I tell him how the earth spins like a top, but so slowly that we can't feel it moving under out feet.

I tell him that the stars are always out there, but we can't see them in the daytime because the sun's just too close and too bright. That when the spot of earth we're on spins away from the sun then it's nighttime for us and finally we can see stars that have been hiding from us all day.

I tell him how this big ball we live on rolls in a huge circle around the sun, and the circle is so big that it takes a whole year just to go around one time.

I tell him how sometimes tiny rocks as small as a piece of sand hit our atmosphere and catch fire, and it looks like a star falling out of the sky. I tell him that's called a meteorite, and when there's a bunch of them like there will be tonight we call it a meteor shower.

"There's one," Em calls out.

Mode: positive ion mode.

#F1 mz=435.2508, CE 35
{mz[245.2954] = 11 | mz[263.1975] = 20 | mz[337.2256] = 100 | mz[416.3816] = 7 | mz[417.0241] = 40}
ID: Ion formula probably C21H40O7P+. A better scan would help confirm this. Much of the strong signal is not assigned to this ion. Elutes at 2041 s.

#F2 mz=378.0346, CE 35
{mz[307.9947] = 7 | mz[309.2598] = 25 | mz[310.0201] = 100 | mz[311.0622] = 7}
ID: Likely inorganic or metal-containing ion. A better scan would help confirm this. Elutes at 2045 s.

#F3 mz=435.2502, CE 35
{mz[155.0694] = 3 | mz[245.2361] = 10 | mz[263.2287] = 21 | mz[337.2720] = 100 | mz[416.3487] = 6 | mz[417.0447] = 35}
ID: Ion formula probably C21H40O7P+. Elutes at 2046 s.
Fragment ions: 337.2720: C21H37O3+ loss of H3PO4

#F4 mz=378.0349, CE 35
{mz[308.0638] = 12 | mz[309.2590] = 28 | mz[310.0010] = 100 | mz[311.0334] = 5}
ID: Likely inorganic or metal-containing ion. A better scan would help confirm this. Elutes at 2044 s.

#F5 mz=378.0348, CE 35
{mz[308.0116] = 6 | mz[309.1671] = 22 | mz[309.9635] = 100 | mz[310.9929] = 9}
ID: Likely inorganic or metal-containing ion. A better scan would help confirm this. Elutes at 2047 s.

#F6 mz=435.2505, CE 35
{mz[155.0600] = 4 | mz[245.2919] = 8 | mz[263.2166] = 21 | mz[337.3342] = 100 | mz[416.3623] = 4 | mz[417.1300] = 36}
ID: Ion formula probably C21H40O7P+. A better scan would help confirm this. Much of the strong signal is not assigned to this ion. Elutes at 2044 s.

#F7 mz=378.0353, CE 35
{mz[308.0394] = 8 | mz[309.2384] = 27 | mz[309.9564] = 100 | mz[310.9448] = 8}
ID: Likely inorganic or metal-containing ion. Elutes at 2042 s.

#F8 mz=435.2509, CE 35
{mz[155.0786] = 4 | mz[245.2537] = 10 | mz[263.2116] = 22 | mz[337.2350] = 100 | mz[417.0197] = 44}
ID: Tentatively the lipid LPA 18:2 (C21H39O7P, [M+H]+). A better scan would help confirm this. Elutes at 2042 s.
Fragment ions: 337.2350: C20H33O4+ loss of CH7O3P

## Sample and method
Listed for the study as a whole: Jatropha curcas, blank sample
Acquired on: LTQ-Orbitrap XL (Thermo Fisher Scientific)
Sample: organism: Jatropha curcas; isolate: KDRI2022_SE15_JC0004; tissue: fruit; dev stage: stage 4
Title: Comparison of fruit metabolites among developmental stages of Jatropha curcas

"Where?" Davey asks and Em points.

"It's gone now, buddy, but I saw it right over there."

"Make a wish, Dad." Nina is old enough to differentiate. When she wants me she says Daddy, and when she wants Emmett she says Dad.

"Alright… I wish Grammy and Pappy would move out here to be closer to us when Pappy retires."

"It would be nice to have them closer so we could see them more," I agree. My parents live here on the peninsula, but Caroline and Bradley McCarty are back in Tennessee where Emmet grew up. Nina and Davey only get to see them about three weeks out of every year across two different visits. We do regular video calls with them on the computer, but it's just not the same.

"Did you talk to your mom today?"

"Yeah, Dad called me at work, and she got on the phone for a minute. She was a little groggy still, but it sounds like she came through the cataract surgery just fine. Now we just have to wait to see how well it took."

The four of us are silent for a little while after that, watching the sky.

"I saw one! I saw one!" Davey is elated, and I'm in absolute love with the smile on his face.

"What do you wish for, little man?"

"I wish for suuuu-per peed!"